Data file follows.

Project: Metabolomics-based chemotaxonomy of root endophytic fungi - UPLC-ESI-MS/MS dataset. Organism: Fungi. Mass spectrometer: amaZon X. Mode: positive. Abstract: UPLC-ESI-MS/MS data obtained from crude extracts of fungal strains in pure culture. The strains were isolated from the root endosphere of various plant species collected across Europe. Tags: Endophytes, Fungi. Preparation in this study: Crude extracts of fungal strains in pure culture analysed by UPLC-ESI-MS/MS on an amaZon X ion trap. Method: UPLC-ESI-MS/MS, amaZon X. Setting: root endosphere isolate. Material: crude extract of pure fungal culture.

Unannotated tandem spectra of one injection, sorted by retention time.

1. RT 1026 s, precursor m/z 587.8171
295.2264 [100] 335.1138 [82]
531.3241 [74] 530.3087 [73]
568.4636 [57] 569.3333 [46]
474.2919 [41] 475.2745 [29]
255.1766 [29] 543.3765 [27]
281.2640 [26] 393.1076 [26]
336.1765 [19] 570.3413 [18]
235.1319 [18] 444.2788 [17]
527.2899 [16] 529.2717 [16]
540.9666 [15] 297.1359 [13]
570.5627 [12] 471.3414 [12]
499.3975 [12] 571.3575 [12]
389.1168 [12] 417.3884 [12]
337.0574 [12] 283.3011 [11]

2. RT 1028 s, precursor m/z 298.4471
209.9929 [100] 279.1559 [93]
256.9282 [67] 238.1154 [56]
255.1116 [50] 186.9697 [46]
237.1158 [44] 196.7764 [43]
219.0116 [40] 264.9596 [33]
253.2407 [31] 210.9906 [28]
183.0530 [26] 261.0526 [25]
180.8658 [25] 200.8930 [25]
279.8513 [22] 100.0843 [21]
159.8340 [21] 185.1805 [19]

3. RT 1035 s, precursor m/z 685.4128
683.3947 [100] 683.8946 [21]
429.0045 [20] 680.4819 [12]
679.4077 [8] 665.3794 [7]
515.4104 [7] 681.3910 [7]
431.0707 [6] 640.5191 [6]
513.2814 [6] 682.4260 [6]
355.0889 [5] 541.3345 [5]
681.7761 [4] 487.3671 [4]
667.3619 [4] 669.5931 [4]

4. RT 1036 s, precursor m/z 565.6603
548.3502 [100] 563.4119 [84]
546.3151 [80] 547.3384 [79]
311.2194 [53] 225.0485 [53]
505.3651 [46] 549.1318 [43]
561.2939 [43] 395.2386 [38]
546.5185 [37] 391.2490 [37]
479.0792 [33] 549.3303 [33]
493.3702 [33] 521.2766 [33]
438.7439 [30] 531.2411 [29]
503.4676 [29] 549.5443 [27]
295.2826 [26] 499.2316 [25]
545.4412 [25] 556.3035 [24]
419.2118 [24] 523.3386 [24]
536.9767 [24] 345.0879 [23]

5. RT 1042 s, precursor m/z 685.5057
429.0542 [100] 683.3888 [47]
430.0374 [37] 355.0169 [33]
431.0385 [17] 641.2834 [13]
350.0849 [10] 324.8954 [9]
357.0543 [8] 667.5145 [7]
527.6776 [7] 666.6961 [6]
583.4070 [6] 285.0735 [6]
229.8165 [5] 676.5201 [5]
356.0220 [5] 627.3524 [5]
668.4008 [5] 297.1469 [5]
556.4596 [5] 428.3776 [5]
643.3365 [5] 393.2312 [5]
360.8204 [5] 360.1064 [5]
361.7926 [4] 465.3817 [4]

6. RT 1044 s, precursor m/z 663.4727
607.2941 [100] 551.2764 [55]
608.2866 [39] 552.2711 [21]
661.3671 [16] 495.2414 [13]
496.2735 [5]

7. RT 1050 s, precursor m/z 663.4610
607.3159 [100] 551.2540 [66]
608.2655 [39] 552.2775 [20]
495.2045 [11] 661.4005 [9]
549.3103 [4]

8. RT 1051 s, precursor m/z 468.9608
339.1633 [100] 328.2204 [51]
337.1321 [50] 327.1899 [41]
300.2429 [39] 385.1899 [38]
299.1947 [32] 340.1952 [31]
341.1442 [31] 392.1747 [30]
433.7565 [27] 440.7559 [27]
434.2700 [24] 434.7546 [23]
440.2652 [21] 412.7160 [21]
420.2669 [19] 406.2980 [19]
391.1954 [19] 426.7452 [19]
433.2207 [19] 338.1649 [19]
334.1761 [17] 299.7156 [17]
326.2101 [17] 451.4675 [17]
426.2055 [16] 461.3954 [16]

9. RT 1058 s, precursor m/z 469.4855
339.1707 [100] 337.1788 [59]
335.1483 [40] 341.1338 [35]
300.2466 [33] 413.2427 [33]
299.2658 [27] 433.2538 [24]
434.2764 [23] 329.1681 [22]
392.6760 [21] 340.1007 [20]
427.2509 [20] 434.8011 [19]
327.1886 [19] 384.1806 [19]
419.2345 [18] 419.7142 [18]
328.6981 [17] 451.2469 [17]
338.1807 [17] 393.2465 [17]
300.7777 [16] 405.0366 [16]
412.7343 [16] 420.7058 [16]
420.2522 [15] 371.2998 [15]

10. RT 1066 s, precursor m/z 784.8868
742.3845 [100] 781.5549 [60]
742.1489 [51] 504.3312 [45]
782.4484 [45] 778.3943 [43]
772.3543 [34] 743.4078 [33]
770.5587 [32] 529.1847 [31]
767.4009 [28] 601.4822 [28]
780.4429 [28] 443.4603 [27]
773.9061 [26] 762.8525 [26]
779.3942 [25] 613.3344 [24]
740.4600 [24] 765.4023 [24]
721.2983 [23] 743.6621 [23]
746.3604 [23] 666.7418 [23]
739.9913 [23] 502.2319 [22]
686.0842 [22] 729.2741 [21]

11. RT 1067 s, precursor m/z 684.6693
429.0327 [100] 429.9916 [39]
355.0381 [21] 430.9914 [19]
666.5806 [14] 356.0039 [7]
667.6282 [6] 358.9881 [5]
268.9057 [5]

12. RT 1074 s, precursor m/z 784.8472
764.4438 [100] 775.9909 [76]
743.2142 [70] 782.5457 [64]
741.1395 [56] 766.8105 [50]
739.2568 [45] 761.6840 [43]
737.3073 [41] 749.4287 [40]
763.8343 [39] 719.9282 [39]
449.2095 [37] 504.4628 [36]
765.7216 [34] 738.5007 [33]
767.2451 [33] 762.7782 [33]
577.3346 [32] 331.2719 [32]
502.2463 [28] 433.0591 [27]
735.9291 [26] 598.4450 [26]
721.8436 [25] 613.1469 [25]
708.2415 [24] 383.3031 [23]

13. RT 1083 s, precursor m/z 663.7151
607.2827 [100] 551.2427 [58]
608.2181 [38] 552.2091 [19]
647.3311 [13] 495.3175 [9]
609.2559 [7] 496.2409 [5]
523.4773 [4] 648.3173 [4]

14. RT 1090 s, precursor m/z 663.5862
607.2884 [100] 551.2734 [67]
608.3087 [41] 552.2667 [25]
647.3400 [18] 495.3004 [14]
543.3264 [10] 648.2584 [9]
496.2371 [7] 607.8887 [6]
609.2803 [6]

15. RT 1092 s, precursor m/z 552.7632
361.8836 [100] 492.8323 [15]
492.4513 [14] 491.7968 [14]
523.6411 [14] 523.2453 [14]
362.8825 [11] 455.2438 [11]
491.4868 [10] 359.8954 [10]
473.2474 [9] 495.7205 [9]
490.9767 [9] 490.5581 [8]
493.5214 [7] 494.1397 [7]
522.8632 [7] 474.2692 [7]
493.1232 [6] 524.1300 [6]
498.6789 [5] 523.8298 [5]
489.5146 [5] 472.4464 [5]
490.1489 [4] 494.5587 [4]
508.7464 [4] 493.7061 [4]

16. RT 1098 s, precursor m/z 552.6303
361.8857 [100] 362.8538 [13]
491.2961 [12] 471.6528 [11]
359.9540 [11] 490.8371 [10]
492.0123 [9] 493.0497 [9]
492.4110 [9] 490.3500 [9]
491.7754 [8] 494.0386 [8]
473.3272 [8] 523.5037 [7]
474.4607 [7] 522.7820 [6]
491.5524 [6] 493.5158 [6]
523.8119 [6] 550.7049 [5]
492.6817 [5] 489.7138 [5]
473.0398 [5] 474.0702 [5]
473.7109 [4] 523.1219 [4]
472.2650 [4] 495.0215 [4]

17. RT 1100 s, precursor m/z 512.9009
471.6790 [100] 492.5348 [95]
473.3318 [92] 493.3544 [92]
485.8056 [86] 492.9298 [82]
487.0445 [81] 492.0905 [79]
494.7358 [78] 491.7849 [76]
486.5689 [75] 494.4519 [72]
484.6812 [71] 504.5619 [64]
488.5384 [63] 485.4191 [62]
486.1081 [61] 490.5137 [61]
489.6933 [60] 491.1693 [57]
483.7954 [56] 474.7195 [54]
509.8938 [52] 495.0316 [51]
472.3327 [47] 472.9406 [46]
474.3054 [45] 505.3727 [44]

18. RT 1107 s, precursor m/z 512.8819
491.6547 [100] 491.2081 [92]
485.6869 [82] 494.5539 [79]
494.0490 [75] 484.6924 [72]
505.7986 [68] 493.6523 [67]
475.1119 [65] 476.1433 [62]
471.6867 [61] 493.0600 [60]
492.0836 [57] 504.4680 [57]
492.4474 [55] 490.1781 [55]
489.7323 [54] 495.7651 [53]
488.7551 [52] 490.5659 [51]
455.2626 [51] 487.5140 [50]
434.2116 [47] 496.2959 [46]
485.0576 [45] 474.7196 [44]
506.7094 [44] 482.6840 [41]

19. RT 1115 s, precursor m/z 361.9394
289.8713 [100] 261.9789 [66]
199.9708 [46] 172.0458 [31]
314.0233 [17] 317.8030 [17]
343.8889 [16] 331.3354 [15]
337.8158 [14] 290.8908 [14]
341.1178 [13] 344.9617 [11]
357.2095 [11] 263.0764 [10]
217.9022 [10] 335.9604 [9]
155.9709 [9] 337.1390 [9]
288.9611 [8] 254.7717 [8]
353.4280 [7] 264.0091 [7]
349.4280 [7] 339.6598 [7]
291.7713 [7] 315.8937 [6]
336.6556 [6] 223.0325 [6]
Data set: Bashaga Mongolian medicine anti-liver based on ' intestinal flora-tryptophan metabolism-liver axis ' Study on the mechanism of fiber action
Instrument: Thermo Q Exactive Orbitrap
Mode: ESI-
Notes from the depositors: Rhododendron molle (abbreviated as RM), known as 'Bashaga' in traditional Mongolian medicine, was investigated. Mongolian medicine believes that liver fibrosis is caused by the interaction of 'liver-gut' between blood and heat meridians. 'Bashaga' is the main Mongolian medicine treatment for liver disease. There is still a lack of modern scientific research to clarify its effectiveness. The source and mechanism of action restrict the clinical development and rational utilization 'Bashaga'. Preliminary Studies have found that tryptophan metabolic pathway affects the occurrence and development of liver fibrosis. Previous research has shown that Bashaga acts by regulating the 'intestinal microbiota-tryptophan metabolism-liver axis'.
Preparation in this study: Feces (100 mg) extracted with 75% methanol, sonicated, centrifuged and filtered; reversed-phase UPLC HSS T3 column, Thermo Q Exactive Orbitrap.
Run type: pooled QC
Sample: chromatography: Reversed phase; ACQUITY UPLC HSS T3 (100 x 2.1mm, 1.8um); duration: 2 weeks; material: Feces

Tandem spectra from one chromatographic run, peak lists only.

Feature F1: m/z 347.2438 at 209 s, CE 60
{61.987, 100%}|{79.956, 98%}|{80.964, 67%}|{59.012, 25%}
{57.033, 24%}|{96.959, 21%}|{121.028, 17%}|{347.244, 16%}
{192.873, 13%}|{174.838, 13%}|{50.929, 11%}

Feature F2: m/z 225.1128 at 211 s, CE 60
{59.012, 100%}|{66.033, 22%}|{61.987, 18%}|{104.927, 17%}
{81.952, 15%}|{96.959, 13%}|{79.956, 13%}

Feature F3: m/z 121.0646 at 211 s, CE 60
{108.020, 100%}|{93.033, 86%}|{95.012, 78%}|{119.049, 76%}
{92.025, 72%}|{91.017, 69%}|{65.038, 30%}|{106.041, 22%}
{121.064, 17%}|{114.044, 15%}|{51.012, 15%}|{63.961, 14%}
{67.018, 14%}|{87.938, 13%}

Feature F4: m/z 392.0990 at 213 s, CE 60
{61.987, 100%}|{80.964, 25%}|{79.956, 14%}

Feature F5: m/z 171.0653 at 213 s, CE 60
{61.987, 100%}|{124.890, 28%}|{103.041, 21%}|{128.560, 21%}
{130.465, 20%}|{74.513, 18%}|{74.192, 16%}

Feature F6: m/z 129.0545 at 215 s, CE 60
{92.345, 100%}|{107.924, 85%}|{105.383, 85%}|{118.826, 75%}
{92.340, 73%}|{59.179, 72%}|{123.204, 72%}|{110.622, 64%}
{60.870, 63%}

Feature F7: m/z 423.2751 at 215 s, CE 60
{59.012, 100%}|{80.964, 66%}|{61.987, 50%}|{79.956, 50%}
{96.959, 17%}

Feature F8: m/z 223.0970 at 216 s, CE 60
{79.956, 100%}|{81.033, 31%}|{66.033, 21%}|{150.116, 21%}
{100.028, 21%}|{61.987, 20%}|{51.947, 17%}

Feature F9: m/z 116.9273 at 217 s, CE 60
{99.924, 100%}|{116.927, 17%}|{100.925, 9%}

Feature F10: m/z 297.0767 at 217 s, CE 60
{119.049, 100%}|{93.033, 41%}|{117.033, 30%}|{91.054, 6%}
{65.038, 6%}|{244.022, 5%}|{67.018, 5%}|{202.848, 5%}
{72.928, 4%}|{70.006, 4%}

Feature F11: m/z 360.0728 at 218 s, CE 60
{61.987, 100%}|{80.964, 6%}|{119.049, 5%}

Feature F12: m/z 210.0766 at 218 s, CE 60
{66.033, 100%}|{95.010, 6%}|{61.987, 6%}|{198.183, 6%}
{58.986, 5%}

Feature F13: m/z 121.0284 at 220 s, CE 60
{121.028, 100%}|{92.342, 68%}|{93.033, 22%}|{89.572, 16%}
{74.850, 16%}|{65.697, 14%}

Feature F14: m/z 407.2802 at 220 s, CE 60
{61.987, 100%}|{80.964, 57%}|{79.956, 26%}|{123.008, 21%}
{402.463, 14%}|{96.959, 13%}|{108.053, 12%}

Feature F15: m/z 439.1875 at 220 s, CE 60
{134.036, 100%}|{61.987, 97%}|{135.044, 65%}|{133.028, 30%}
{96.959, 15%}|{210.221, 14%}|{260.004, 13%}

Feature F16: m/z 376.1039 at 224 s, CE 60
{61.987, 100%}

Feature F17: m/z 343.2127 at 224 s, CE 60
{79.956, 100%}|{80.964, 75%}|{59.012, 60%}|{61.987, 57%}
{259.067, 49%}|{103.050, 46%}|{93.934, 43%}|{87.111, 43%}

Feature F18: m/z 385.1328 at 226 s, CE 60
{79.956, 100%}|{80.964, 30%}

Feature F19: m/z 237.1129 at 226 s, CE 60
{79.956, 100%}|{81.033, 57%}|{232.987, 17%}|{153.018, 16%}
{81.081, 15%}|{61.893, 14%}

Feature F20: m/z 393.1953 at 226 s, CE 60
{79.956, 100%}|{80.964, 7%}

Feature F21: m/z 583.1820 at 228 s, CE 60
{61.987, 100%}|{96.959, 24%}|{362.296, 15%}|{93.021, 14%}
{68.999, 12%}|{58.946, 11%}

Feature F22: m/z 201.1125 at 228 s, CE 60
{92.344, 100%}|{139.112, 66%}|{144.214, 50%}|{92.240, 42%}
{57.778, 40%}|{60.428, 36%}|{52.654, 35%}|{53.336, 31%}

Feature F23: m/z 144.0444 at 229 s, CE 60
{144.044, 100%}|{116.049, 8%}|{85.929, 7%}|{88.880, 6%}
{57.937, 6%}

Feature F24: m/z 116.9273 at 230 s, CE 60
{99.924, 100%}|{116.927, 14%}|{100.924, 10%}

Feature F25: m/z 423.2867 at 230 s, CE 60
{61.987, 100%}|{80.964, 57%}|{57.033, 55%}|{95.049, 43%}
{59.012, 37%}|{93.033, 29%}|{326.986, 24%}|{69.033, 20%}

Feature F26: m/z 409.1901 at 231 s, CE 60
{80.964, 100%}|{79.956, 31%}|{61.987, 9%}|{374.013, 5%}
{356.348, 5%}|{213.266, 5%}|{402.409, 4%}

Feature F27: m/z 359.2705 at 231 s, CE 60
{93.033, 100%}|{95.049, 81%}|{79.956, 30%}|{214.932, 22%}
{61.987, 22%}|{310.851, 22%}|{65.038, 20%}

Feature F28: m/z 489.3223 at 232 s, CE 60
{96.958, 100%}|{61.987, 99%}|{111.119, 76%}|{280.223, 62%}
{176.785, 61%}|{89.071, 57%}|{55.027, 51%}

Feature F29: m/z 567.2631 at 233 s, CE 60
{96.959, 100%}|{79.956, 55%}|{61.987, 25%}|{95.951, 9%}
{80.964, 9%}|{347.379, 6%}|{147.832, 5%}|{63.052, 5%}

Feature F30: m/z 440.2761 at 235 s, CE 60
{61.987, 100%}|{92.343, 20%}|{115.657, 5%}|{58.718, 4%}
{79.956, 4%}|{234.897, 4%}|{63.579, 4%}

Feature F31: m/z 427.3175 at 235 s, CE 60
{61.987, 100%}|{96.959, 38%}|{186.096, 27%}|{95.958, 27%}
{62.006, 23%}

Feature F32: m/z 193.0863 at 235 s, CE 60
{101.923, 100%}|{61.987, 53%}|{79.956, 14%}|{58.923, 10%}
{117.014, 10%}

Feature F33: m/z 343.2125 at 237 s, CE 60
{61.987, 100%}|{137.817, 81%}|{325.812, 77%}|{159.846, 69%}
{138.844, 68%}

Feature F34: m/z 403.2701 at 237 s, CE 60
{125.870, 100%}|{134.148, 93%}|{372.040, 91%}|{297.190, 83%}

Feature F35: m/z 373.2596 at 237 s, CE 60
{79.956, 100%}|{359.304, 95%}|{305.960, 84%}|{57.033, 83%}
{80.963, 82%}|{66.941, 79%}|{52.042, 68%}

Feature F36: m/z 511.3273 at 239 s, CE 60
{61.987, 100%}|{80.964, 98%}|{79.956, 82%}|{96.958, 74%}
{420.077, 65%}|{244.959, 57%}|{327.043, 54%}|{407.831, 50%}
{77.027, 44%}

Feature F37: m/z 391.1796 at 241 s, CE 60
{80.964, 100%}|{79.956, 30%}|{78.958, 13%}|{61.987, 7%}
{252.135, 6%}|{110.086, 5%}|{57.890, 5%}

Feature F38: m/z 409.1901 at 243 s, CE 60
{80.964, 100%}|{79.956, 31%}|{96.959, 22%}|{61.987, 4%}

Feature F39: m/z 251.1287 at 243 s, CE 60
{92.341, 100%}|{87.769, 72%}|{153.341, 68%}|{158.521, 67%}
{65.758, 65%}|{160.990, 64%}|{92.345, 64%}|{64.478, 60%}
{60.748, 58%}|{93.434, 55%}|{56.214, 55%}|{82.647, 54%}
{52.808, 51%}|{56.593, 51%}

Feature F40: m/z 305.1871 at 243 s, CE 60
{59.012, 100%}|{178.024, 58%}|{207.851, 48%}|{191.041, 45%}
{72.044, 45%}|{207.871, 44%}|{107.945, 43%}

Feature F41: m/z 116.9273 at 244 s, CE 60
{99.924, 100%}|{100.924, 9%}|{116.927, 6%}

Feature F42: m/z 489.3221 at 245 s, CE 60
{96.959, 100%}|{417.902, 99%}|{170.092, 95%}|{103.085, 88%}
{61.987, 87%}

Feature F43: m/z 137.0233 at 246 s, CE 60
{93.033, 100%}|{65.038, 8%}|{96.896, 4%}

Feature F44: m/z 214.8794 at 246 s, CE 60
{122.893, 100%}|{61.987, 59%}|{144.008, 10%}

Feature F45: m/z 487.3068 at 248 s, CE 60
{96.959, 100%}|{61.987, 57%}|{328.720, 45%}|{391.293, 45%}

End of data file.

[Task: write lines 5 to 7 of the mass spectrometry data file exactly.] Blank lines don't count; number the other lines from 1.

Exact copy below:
531.3241 [74] 530.3087 [73]
568.4636 [57] 569.3333 [46]
474.2919 [41] 475.2745 [29]